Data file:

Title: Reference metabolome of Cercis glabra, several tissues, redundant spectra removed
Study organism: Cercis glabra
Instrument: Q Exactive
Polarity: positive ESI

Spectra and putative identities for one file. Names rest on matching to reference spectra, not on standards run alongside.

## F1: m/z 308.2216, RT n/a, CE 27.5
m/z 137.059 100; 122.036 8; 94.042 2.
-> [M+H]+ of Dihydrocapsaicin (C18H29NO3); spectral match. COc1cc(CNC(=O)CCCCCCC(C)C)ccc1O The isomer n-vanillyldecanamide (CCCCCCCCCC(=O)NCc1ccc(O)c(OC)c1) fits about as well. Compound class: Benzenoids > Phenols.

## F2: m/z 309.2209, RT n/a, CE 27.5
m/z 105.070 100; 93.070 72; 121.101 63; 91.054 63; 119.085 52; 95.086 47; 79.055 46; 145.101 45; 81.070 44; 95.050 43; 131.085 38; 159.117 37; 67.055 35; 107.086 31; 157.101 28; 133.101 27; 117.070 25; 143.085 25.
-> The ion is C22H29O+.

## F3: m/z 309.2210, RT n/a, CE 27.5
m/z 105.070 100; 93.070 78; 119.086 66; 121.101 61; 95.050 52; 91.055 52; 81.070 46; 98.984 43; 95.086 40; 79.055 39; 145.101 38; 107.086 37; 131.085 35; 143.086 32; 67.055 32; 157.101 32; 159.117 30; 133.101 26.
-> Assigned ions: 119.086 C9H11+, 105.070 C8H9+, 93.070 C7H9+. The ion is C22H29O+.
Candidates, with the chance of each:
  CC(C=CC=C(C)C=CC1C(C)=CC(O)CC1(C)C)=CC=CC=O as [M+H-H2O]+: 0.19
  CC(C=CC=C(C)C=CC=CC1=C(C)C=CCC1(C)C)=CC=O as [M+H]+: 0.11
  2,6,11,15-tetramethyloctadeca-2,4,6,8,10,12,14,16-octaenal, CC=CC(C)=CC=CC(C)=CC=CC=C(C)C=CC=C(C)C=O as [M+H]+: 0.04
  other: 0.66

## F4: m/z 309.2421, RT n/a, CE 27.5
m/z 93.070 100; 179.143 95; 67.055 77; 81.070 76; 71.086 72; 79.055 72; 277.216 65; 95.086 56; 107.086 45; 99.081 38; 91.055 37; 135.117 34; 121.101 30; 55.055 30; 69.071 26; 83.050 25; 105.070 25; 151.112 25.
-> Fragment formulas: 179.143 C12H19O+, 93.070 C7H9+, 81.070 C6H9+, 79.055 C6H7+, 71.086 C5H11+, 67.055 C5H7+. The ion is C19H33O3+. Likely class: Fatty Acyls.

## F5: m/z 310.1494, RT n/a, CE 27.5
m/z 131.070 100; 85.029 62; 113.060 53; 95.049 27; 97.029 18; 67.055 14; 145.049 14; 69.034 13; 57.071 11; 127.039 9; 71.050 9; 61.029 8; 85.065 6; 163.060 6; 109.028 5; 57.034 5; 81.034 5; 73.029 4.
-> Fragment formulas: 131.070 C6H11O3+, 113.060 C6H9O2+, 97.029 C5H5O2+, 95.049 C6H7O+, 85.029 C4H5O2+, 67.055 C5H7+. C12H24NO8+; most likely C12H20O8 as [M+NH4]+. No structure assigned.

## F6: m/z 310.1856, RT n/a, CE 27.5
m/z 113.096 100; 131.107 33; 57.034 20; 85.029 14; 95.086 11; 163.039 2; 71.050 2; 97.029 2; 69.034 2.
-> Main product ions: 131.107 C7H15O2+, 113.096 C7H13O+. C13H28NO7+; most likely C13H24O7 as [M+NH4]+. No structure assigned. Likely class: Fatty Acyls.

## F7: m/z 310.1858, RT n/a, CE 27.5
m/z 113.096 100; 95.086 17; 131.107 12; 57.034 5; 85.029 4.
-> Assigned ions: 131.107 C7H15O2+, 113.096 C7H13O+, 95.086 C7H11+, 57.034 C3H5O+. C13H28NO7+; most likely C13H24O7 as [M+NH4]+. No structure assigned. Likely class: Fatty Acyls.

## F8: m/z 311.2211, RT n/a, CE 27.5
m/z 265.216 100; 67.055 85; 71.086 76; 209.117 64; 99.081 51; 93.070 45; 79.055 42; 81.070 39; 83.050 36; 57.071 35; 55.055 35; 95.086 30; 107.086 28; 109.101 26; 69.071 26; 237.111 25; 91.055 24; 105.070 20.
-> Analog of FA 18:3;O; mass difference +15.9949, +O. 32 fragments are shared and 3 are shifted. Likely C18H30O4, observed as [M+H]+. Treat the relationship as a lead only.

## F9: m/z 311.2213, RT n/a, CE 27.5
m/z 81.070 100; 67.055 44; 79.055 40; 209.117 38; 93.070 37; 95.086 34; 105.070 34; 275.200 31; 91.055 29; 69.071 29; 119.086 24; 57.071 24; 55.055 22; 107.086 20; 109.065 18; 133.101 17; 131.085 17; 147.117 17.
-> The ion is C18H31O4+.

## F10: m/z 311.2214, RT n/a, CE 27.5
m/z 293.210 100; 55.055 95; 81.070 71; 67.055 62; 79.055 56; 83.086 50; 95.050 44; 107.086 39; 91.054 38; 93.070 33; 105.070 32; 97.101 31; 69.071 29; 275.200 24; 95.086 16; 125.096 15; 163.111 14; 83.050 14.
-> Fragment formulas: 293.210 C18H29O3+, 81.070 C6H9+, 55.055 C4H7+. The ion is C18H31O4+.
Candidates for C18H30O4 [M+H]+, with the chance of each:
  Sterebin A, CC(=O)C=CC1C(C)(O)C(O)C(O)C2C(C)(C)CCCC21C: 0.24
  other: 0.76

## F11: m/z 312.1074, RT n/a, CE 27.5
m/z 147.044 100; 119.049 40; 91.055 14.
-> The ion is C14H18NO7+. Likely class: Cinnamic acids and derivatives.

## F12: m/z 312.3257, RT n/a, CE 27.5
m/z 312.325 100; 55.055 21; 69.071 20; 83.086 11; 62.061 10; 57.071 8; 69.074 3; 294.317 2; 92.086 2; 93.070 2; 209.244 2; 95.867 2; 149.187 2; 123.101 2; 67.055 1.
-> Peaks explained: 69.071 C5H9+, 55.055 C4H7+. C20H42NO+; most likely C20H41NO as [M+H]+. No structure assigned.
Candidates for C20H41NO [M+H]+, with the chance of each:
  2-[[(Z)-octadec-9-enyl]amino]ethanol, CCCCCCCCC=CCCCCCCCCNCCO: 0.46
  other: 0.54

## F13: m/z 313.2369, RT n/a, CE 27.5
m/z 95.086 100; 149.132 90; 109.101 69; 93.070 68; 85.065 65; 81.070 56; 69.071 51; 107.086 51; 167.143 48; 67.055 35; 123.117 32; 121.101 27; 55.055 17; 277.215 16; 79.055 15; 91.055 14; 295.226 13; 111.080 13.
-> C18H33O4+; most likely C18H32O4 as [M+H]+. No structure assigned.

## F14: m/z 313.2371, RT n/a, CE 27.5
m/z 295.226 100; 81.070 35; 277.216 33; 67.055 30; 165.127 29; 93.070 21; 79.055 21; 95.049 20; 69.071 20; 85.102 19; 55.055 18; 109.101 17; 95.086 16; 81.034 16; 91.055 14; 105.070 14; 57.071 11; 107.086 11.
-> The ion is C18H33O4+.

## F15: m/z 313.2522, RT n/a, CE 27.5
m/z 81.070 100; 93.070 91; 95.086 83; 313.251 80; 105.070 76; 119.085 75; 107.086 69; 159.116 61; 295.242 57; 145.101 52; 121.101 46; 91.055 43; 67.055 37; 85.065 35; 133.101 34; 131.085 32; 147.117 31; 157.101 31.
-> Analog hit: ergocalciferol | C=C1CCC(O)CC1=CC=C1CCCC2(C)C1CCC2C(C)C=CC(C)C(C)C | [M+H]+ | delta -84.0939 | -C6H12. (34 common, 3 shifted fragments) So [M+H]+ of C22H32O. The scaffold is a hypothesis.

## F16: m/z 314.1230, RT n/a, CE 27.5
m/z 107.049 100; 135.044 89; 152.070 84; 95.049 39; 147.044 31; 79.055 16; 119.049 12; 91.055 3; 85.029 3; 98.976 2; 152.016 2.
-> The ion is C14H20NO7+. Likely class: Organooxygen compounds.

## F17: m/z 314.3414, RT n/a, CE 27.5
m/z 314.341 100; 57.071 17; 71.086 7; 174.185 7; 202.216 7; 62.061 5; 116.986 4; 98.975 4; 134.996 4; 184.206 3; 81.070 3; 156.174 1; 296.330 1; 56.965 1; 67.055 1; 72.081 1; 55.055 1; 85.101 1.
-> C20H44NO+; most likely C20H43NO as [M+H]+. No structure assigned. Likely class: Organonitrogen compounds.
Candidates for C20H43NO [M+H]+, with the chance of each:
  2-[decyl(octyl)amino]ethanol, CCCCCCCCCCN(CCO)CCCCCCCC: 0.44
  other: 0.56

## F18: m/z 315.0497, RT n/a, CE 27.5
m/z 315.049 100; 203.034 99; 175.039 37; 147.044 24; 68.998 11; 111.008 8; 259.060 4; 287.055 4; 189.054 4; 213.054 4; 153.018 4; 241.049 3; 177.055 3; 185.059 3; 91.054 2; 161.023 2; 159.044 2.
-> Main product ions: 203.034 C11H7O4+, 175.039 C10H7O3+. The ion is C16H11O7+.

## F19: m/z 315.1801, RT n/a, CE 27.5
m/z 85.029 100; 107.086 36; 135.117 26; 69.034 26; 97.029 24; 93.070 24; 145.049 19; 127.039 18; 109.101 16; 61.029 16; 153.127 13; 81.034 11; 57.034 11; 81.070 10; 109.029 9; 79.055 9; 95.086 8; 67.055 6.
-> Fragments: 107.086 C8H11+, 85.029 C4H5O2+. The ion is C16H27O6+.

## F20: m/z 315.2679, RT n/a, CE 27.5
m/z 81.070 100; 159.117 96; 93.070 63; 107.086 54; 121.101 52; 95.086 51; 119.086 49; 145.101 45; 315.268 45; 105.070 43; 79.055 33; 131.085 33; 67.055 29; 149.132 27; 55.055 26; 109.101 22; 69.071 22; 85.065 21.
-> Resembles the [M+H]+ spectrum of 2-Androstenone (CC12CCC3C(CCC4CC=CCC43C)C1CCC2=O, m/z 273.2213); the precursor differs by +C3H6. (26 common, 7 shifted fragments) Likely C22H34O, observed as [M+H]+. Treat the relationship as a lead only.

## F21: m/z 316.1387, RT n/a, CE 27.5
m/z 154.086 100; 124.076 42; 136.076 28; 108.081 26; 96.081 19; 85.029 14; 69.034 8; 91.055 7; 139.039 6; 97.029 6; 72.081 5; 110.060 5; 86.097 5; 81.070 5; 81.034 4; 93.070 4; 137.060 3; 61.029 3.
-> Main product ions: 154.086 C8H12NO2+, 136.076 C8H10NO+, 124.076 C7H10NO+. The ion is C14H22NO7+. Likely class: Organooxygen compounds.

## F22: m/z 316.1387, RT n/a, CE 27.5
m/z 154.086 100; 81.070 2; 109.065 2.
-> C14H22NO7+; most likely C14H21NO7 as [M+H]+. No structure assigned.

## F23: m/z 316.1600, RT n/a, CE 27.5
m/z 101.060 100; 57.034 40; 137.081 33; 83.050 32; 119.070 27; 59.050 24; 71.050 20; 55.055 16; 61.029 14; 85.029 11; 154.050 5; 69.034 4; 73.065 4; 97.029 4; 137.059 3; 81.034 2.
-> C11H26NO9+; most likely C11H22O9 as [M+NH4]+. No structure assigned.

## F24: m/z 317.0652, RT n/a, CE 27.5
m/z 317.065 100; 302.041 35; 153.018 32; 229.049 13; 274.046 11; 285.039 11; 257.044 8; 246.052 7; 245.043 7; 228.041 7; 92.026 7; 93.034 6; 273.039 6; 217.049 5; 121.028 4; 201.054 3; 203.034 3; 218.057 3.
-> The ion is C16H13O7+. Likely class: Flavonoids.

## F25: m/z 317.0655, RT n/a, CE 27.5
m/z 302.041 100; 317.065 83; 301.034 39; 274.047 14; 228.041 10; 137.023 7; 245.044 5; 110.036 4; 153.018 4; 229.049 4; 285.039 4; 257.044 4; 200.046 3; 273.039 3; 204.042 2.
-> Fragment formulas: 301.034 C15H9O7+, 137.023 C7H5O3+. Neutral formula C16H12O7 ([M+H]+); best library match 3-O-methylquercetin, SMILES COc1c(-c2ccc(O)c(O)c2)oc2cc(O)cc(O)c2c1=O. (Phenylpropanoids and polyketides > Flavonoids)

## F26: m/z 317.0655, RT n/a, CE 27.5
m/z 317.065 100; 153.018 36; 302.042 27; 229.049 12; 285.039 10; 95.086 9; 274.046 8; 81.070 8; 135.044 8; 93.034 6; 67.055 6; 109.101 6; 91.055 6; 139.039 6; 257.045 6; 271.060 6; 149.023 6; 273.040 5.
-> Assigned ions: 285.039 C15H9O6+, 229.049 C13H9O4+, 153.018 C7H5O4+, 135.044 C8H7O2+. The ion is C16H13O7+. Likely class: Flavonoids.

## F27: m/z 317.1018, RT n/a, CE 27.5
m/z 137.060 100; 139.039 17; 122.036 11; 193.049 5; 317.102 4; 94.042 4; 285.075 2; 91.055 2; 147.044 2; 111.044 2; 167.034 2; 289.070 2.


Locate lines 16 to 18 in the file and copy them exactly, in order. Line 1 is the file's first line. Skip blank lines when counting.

  CC(C=CC=C(C)C=CC1C(C)=CC(O)CC1(C)C)=CC=CC=O as [M+H-H2O]+: 0.19
  CC(C=CC=C(C)C=CC=CC1=C(C)C=CCC1(C)C)=CC=O as [M+H]+: 0.11
  2,6,11,15-tetramethyloctadeca-2,4,6,8,10,12,14,16-octaenal, CC=CC(C)=CC=CC(C)=CC=CC=C(C)C=CC=C(C)C=O as [M+H]+: 0.04